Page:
Lien Search in a NY Co-Op Purchase
When you purchase a co-op apartment in New York, we always order a lien search as soon as the Contract of sale is signed. Most of my clients ask me what the hell it is (more like-“How much does a search cost??”) and why they need it.
What does a lien search do in a co-op purchase?
A lien search (we order ours from Titlevest and they cost about $350) essentially tells you three things:
- Are there any liens or judgments against the Sellers?
- Are there any liens or judgments against the property?
- Are they any liens or judgments against me, the purchaser?
An example of this would be the following: You’re purchasing a co-op in Murray Hill (good value!) and you run this search. You know the Seller has done some renovations to the Unit and everything looks great. When the lien search comes back (about 24 hours after we order it) we find out that the Seller failed to pay one of their contractors and now we find a mechanics lien on file against the seller and the property you’re buying. Not great, right? The lien search allows us to bring this to the Seller’s attention and tell them to clear it up, otherwise we won’t be required to close, and will likely receive our money back, should the Seller fail to do anything to get rid of it. It also allows you to check to see if the Seller has ever filed for Bankruptcy and/or is currently in Bankruptcy. You don’t want to buy a co-op if the Seller is currently in Bankruptcy without discussing this with the Bankruptcy Court. Trust me.
In the simplest sense, the search provides you with the comfort of knowing that when you buy something, you’re buying it without any judgments attached to it (a lien search also provides minimal insurance protections as well, between $50,000-$100,000, but that’s another blog post.)
Below is a recording where I discuss this in a bit more detail. I’ve also included the transcript of the Podcast below, for your convenience.
A short podcast to explain the lien search process in New York
00:00 Speaker 1: Okay, so quite often I’ll get a question about lien searches. What is a lien search? When you’re buying a co-op, you’re always going to order a lien search. Frankly, we’re always gonna order it for you. Now, what is it, and why do you get it, and what are the benefits? Well, the most important benefit is the fact that it does a search not only of you, but of the seller and the co-op itself. And so what it’s looking for is anything with a judgment on it. So if the seller’s selling you a co-cop and the seller hasn’t paid taxes and there’s a tax lien against him or her, the lien search is gonna find that. If the seller decided to do some sort of renovations in the apartment itself and they hired a contractor and they didn’t pay the contractor the remaining $5,000, the contractor can file a mechanic’s lien and the lien search will show that.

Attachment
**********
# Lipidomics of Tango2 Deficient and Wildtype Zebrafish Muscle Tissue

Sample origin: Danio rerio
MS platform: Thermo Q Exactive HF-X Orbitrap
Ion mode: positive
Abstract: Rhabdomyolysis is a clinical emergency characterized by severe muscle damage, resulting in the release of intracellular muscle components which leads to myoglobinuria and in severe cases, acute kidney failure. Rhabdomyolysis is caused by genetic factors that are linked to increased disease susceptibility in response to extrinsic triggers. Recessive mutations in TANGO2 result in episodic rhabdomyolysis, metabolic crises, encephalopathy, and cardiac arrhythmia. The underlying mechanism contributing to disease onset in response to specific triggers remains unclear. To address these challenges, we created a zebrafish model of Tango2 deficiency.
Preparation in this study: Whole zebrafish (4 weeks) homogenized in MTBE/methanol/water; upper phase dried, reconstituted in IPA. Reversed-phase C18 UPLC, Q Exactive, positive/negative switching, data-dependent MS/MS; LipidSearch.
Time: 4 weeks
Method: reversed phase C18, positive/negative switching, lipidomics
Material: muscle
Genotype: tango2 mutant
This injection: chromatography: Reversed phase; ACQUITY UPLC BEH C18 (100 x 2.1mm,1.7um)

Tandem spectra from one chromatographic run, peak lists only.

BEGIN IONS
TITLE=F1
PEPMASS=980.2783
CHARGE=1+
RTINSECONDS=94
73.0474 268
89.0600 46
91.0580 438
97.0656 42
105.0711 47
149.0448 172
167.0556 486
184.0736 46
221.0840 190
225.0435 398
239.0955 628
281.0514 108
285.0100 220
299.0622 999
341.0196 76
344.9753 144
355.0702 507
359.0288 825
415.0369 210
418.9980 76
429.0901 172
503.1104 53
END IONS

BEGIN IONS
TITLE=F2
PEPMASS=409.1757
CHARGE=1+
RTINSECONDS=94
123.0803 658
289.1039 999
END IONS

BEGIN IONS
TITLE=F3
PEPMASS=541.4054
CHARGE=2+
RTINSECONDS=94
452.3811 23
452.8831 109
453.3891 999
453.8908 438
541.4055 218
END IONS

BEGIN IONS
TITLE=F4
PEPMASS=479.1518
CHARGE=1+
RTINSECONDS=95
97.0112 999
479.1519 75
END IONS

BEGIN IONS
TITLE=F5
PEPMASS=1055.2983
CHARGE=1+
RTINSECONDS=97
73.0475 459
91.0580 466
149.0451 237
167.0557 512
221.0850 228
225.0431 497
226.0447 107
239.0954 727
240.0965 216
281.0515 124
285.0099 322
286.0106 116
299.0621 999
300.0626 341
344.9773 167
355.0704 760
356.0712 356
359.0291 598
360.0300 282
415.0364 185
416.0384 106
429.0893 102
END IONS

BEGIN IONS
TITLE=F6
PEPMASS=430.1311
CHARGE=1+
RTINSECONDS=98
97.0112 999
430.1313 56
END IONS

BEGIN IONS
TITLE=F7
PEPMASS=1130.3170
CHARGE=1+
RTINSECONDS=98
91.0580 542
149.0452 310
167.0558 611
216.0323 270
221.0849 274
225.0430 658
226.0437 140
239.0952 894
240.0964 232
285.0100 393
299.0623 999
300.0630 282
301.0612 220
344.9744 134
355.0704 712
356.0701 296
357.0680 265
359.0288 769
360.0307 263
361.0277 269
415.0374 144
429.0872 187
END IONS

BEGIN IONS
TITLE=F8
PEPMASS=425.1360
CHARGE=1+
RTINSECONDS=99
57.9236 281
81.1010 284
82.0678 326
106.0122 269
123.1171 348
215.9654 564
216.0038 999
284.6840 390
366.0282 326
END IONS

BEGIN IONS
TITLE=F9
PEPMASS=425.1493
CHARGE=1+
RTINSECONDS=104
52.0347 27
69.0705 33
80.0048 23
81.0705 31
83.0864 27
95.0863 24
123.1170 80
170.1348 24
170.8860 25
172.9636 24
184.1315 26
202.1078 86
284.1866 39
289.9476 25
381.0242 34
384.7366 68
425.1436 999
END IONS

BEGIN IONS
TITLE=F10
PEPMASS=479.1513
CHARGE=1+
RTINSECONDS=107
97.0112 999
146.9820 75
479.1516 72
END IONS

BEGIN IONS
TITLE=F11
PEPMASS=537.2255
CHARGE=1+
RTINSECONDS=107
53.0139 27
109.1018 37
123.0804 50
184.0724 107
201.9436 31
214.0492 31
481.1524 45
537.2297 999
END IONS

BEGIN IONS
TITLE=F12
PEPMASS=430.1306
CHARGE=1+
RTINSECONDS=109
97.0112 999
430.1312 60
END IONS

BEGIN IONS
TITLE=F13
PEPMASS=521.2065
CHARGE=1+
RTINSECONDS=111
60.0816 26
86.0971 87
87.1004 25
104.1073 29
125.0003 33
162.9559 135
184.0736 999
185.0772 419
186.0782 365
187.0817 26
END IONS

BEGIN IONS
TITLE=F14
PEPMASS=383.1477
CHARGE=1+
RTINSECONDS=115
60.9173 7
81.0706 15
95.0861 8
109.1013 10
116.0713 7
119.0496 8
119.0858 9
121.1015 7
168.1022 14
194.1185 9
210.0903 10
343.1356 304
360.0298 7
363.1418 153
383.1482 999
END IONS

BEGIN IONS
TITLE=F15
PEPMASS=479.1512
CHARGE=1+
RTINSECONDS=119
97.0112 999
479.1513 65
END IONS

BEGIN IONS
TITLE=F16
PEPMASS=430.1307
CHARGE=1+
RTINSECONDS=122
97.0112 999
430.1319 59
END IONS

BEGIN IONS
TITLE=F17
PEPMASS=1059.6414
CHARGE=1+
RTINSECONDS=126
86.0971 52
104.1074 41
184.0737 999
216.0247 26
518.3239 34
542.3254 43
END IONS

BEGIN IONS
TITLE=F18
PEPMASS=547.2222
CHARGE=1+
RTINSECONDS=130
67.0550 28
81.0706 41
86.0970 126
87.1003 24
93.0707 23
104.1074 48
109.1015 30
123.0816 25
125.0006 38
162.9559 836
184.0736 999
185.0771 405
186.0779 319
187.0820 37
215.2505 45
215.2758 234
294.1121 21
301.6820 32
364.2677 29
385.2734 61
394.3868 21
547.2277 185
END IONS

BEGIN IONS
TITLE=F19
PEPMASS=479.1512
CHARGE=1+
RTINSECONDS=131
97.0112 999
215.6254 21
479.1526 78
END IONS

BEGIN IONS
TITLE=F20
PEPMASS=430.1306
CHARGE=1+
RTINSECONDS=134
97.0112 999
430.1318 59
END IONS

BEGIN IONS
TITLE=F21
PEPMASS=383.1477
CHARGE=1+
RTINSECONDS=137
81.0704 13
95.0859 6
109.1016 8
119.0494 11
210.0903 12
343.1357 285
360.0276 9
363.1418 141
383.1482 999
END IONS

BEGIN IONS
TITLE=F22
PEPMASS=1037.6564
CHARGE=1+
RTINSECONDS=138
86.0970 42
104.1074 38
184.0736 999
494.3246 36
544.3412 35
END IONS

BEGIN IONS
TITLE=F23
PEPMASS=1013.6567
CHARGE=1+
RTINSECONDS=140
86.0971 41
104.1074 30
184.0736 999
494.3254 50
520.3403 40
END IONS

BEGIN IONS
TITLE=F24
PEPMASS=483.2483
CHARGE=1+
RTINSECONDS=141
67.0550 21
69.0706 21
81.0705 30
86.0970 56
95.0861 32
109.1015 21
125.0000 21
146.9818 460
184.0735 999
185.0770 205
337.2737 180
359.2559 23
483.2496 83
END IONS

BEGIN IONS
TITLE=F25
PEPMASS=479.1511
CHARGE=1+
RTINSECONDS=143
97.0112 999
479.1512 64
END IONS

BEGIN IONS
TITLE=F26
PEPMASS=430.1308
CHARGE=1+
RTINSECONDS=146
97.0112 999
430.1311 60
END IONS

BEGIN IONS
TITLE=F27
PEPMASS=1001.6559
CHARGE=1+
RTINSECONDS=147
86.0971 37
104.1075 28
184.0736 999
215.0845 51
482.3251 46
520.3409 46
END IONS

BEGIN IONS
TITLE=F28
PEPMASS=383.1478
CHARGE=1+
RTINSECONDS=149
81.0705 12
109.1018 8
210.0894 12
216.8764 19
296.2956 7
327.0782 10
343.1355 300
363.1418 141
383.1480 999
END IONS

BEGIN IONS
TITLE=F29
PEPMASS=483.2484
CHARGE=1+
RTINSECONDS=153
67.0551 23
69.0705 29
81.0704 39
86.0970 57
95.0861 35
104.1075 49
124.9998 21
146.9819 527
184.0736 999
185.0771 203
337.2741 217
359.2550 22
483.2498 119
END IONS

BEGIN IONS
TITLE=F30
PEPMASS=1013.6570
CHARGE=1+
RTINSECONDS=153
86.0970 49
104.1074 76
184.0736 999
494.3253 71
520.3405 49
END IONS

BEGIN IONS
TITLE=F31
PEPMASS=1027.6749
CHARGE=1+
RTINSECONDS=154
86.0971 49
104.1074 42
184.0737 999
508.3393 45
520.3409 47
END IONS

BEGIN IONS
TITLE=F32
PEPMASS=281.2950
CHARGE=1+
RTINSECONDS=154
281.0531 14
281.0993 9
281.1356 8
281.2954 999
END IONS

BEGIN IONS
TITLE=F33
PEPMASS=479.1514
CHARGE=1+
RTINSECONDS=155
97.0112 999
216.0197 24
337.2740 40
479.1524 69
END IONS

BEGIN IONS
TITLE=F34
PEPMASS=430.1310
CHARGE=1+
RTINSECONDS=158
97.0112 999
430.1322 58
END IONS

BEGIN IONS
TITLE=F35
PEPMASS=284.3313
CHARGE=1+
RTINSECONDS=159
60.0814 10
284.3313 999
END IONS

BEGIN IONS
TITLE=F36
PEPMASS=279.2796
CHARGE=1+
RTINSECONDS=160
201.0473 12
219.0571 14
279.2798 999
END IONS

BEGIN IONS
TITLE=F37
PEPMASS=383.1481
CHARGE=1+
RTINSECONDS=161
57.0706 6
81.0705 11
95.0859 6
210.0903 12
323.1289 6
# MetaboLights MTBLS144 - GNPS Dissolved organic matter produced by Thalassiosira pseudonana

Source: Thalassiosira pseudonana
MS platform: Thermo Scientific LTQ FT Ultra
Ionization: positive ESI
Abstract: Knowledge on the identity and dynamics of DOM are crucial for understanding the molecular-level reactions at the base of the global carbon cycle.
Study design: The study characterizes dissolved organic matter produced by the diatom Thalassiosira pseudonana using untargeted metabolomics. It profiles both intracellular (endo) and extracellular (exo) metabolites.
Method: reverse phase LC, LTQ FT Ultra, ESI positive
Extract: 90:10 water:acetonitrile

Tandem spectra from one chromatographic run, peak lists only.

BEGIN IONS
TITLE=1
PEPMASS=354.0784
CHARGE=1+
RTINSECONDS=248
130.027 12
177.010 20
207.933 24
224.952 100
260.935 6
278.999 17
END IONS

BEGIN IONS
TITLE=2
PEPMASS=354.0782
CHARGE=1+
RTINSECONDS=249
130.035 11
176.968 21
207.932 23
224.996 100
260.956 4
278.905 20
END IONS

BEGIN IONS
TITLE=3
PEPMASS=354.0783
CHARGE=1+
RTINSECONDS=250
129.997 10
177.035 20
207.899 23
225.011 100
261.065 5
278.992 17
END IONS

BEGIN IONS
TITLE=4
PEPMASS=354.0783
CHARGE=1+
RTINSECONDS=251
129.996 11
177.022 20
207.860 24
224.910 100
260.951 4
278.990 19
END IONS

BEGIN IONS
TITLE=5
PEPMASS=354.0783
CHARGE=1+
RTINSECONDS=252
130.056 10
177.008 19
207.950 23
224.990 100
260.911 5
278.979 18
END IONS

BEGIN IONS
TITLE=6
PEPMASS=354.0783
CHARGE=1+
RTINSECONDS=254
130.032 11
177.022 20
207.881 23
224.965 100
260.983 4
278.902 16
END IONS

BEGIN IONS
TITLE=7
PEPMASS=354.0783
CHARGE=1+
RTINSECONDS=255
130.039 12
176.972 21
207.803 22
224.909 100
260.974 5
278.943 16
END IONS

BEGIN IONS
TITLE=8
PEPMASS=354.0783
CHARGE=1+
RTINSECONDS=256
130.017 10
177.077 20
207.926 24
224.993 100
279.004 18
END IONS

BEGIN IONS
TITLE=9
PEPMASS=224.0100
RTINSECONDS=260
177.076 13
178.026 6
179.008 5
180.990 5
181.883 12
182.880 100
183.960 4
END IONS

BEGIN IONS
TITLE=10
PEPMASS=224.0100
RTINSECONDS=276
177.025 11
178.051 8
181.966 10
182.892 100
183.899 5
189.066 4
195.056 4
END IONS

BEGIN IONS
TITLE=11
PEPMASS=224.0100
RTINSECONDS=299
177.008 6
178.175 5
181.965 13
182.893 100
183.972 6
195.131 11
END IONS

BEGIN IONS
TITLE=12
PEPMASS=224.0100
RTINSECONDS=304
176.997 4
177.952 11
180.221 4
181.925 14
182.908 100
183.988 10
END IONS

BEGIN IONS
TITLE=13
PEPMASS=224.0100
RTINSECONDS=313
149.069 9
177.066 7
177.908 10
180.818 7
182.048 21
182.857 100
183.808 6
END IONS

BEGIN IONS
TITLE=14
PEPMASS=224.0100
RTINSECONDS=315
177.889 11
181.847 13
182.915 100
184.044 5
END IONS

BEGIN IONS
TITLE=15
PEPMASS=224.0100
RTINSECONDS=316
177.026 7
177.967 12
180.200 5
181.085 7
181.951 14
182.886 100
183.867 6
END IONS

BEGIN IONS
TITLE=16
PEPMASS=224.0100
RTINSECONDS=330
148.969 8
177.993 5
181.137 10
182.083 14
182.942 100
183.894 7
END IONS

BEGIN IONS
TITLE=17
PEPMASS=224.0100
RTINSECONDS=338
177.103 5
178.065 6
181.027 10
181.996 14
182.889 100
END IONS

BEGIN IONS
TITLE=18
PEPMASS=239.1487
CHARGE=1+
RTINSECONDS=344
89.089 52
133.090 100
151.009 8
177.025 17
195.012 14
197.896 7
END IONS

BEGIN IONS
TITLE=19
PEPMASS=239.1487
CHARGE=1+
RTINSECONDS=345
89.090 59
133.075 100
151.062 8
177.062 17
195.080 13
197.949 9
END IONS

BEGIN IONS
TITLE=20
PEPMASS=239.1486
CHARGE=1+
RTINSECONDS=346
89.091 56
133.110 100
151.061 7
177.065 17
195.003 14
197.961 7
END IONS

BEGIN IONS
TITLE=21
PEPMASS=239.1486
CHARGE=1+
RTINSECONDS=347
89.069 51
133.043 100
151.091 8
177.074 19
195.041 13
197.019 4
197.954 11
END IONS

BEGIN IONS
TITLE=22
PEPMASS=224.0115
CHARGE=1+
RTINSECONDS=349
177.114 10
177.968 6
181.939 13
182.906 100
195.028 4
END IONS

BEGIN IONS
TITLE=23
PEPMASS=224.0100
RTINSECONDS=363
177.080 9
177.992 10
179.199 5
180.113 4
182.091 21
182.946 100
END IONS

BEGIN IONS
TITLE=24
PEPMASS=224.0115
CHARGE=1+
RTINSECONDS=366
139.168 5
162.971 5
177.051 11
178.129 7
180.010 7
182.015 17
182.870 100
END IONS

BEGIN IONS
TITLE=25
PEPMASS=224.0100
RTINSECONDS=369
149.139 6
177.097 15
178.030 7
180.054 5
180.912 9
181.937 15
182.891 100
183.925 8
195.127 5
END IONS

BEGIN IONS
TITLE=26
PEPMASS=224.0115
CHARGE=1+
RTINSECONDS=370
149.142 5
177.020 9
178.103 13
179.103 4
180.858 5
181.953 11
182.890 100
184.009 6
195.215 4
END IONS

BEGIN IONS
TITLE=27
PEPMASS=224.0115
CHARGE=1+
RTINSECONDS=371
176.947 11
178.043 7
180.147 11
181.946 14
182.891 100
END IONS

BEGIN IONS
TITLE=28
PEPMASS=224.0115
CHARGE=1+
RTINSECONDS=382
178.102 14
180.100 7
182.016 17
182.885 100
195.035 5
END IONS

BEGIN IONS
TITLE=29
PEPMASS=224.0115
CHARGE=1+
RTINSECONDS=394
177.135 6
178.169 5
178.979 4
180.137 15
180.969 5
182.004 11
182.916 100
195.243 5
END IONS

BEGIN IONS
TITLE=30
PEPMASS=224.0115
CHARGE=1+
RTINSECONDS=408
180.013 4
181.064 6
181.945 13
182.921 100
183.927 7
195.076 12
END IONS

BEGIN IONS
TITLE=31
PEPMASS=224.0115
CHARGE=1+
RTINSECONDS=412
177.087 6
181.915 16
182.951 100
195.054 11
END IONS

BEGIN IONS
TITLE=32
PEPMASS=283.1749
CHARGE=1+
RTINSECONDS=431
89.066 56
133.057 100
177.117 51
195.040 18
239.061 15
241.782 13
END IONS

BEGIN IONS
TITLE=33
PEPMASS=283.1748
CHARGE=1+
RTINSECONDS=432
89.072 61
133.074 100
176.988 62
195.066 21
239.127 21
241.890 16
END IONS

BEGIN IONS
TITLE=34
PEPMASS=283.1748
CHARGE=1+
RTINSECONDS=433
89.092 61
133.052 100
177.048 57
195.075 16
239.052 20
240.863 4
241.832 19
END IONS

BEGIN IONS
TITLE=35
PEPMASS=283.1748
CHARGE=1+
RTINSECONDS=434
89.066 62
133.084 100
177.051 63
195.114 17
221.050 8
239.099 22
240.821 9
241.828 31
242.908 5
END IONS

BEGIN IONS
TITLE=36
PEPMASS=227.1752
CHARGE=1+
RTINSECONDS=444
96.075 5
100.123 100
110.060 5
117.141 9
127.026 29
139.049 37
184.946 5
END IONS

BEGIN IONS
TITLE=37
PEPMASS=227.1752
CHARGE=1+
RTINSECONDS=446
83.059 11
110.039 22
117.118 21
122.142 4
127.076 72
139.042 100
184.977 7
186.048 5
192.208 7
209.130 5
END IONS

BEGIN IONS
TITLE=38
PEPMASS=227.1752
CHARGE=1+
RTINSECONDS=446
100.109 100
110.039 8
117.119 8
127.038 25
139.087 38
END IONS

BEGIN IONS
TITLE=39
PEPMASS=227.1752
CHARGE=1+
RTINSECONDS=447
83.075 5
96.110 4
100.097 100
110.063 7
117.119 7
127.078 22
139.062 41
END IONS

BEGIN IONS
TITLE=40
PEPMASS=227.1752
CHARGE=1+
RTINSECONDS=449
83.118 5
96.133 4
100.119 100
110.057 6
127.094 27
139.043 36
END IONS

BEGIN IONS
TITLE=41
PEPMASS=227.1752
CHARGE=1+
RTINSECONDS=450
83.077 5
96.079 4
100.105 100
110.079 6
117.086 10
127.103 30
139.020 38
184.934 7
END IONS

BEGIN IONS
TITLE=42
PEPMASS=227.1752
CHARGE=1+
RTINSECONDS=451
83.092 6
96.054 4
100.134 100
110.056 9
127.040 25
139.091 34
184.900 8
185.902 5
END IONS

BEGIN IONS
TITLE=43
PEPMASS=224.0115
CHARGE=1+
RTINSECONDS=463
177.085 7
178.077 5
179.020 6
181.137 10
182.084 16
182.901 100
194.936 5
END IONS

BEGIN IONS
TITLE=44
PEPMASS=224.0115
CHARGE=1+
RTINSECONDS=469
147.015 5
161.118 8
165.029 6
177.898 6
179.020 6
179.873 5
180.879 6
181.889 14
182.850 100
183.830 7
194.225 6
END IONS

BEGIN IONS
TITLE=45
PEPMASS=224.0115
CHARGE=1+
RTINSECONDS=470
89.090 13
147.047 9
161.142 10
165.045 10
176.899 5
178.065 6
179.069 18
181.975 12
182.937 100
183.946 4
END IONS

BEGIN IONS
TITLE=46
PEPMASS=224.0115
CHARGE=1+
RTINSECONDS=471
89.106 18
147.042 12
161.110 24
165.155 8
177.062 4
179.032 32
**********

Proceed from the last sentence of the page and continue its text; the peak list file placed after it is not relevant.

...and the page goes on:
00:44 S1: If the seller filed for bankruptcy for any reason whatsoever, or is in an active bankruptcy, which is kind of nutty that they would sell their apartment during it, the lien search will find that. Who cares and why does that help you? The most important thing you need to know is when you buy a co-op, and when you’re in contract, there are various representations that we put in the contract itself that essentially say, “Hey, seller, you’re gonna sell us this place, and you’re gonna make sure that there’s no issues with the place itself, and that includes any liens against you or against the unit.” Why? Because you wanna buy a unit without any issues on it. You don’t wanna deal with tax liens, you don’t wanna deal with judgments that are as against the unit itself. So a lien search, in its simplest form, helps you identify those things.
01:27 S1: So what happens if we actually find something? Well, we go to the seller and we show him a copy of the lien search, which they likely already received, and we say, “Hey, guys. This has to be cleared before the closing, or else we get our money back.” In the hundreds of deals that I’ve done, I’ve really never seen a situation where something’s come up and the seller has not resolved it and has given the money back. But once in a while, you’ll find the big judgment that was placed on a seller years and years ago which they didn’t know about, because maybe they weren’t served, that they now have to deal with, so sometimes the closing’s delayed. I can count on one hand how many times that’s actually happened. The most important thing you should know is that a lien search actually gives you peace of mind in knowing that when you plop down hundreds of thousands, or even millions of dollars, on a particular co-op, you know what you’re gonna get, and you know that what you get is not gonna have any issues attached to it.
02:16 S1: Hope this was helpful, and as always, you guys know where to contact us if you have any questions whatsoever.